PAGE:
(PL) Hip Flexor Opening (RF)

Rectus Femoris Lunge against the wall

The anatomy of tightness in hip flexion has two main aspects;

1. Psoas tightness
2. Rectus Femoris tightness

This exercise addresses tightness of the rectus femoris (RF) which attaches at the anterior inferior iliac spine.  The RF is the only quadricep muscle which crosses the hip joint and when it is tight it can inhibit the action of the other quadricep muscles and cause low back and/or knee pain.

The reason RF tightness can cause low back pain is because its proximal attachment to the pelvis, causes an anterior pelvic tilt and therefore an increase in lumbar lordosis.  Quality lengthening of the RF has the capacity to bring the feeling of space and ease to both the knee and low back.

Janda Muscle Imbalance Syndromes

Figure 1. shows that when hip flexors are tight and facilitated, it concurrently creates tightness in lumbar extensors, while inhibiting the action of the lower abdominals and hip extensors.  Professor Janda termed this pathology of the locomotor system; ‘Lower Crossed Syndrome.’

Exercise No. 17.  Rectus Femoris Lunge

  • Place your right instep and shin against the wall, or hook it over the top of the mattress, place your knee underneath this in line with the right hip, if your quads are very tight place the knee further out from the wall.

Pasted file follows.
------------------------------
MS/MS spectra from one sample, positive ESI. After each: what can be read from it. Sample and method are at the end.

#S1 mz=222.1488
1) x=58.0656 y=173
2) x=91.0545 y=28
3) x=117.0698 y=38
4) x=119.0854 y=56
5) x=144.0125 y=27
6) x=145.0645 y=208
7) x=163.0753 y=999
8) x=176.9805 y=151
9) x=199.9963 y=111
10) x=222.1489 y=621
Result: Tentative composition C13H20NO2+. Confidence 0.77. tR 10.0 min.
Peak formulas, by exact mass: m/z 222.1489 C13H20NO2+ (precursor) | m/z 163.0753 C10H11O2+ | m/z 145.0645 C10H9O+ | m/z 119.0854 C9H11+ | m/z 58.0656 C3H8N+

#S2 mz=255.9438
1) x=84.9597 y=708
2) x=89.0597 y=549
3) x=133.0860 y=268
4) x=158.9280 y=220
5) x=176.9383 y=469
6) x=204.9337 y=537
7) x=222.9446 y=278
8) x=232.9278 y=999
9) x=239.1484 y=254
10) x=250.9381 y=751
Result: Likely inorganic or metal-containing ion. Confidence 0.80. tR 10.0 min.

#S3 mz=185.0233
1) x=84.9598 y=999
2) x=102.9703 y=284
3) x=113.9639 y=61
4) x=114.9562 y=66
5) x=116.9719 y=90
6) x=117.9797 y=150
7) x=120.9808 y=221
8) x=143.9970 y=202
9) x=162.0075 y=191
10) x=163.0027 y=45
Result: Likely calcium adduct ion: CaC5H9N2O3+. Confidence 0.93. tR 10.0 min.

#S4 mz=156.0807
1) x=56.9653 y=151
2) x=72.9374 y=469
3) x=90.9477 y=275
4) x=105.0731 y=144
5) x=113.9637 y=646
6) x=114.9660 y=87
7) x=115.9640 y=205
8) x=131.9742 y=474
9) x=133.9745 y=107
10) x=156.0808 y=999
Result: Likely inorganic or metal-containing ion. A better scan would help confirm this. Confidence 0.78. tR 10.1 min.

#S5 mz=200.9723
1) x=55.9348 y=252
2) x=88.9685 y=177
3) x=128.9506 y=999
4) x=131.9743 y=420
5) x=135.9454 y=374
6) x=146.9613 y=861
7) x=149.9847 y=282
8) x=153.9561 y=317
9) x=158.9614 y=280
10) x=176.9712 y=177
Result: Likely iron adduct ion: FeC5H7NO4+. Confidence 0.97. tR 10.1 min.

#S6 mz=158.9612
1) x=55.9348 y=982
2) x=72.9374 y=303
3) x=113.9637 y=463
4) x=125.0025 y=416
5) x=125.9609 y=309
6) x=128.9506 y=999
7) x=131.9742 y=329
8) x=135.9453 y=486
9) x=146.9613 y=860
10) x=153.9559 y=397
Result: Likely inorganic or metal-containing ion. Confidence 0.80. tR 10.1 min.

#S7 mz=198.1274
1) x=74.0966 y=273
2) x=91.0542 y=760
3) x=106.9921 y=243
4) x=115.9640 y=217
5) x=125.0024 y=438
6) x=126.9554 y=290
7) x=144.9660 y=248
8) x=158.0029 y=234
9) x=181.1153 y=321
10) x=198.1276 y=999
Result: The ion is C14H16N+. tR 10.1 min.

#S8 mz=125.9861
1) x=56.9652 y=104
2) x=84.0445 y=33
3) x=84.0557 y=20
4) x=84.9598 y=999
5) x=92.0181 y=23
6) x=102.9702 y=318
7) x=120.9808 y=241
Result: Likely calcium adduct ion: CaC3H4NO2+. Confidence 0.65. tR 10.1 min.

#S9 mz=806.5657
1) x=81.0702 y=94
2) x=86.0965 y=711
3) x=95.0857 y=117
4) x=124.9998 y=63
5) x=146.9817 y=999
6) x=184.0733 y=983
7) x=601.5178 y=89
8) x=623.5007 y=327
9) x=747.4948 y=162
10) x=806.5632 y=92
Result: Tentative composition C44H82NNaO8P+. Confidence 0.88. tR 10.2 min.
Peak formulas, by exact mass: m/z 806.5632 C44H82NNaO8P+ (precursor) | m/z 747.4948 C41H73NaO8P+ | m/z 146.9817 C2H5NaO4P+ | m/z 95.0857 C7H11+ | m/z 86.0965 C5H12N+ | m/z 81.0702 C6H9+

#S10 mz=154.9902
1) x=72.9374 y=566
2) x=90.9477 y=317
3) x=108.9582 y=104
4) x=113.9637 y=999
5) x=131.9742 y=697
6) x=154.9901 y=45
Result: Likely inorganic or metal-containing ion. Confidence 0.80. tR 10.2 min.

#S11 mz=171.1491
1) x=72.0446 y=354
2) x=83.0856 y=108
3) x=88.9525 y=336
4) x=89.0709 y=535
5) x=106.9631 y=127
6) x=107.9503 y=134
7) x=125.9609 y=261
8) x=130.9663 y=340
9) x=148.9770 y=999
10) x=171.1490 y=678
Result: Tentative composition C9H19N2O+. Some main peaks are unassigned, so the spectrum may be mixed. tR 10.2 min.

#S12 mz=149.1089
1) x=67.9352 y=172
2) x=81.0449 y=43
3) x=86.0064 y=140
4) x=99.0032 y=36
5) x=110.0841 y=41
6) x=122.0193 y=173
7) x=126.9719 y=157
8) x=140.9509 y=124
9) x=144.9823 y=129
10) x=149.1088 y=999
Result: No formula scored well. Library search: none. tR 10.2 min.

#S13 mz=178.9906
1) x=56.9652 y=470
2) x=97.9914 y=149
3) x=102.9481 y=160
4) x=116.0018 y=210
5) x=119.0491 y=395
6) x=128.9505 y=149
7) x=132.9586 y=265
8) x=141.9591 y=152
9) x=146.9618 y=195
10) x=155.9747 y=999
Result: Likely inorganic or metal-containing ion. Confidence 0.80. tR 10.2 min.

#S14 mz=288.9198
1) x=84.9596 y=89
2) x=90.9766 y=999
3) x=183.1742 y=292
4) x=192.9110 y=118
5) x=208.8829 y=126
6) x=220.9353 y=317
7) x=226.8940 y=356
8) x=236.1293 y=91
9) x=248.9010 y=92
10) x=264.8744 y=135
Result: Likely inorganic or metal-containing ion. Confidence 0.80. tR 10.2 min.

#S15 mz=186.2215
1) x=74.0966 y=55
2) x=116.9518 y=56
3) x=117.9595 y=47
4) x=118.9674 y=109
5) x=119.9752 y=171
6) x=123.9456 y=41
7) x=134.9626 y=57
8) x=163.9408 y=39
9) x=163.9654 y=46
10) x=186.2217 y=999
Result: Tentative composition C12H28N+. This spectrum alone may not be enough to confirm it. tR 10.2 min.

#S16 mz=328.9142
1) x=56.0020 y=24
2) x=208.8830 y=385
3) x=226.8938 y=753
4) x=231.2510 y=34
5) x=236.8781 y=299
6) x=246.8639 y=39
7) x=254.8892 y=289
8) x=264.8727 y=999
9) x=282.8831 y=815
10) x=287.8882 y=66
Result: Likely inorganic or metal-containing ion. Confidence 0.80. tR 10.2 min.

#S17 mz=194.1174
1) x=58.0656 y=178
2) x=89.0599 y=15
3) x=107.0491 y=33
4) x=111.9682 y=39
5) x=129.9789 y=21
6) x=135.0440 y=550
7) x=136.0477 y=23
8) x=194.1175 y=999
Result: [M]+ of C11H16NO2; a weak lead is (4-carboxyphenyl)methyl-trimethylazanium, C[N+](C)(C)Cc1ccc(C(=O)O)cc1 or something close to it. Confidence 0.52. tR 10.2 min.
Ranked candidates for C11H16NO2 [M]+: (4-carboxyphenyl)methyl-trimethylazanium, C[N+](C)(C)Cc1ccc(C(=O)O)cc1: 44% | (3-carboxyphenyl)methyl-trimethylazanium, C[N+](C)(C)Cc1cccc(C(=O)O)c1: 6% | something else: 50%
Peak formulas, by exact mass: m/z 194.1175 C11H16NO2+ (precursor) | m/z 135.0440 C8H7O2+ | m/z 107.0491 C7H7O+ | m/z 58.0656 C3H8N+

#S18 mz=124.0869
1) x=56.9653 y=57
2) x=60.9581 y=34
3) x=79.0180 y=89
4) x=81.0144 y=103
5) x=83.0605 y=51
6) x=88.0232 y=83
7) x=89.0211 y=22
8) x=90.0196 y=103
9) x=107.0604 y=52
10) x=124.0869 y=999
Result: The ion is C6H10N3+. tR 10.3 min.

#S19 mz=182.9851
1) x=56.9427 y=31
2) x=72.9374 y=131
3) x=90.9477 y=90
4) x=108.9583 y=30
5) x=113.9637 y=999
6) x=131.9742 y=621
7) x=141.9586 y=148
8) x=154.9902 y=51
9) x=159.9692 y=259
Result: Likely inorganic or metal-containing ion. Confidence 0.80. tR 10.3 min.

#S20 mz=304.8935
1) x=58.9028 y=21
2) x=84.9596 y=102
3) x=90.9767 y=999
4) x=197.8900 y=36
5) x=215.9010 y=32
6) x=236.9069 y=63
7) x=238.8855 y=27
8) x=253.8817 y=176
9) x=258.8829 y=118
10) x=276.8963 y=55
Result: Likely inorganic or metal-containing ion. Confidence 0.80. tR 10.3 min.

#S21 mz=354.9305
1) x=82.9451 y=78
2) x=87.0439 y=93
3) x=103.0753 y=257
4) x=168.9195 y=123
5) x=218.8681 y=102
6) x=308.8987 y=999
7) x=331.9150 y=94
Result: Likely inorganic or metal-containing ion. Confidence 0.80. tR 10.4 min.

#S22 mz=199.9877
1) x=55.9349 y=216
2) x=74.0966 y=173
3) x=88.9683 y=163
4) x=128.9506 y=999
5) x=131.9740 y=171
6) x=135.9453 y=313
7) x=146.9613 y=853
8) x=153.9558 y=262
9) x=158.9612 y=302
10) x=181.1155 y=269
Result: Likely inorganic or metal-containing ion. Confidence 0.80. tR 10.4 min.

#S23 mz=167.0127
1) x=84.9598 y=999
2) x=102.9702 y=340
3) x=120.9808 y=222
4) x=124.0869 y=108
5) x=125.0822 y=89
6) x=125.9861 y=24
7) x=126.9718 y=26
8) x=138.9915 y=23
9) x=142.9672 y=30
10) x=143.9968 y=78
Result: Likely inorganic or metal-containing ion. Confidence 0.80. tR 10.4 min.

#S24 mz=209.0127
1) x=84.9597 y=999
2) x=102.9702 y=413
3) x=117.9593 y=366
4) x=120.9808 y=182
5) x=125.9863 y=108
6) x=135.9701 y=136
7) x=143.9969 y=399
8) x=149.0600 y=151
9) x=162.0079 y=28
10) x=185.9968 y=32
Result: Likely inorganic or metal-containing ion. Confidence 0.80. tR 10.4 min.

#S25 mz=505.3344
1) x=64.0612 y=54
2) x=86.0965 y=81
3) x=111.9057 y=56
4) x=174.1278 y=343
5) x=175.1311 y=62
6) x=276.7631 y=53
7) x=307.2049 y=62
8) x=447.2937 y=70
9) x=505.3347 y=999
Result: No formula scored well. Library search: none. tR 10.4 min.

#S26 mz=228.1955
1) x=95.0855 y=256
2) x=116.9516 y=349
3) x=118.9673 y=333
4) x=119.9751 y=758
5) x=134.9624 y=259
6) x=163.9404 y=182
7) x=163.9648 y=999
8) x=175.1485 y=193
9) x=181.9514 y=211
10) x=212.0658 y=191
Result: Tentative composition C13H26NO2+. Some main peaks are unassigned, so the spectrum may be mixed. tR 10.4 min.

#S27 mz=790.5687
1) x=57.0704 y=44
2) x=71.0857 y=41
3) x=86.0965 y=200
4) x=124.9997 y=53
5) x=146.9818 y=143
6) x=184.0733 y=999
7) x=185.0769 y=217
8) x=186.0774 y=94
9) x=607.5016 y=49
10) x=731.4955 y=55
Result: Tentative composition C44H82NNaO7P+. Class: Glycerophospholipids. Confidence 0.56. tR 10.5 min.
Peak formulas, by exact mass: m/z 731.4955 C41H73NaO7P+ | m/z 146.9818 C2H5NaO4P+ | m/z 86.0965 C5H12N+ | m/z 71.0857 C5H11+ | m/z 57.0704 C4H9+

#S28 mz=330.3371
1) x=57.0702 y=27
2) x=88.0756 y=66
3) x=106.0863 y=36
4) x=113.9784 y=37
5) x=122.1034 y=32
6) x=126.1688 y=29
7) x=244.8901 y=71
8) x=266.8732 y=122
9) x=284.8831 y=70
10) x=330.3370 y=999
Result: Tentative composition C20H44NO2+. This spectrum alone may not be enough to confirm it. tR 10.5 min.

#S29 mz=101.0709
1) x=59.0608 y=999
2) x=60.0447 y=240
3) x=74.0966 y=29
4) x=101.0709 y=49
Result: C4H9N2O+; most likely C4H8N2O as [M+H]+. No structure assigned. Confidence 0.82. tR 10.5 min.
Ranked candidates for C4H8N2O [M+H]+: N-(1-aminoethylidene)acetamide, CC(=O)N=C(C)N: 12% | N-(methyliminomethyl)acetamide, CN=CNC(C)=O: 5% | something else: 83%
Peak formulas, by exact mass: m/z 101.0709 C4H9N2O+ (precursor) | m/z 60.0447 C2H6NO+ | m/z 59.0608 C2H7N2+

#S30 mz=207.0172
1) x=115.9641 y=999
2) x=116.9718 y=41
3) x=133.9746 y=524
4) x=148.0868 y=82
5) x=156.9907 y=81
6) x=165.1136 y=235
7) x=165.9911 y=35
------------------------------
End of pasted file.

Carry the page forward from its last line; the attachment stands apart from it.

• Have the left leg in front in a lunge position with the front knee lined up with the hip.
  • Square the pelvis, front/back and left/right and keep a push pattern through the weight-bearing knee, as though it was your foot.
  • Lengthen the spine and bring the chest position down, ensure that the head is reaching forward and up.  It is important to maintain intra-abdominal pressure within the cylinder of the abdominal cavity so that the shoulder and pelvic girdles are communicating from inside via this positive pressure.
  • Kick the instep into the support surface on an in-breath and feel that you go back and up with the spine and pelvis on an exhalation.
  • This position is an important re-programming in the way that the quads talk to the pelvis.  It is important to move from tensing the quads to stabilize the pelvis to be being able to feel pelvic floor activation working with the thoracic diaphragm, so that hips are free to move the body.
  • Repeat Contract/Relax 5 times.
  • Repeat the exercise to the other side.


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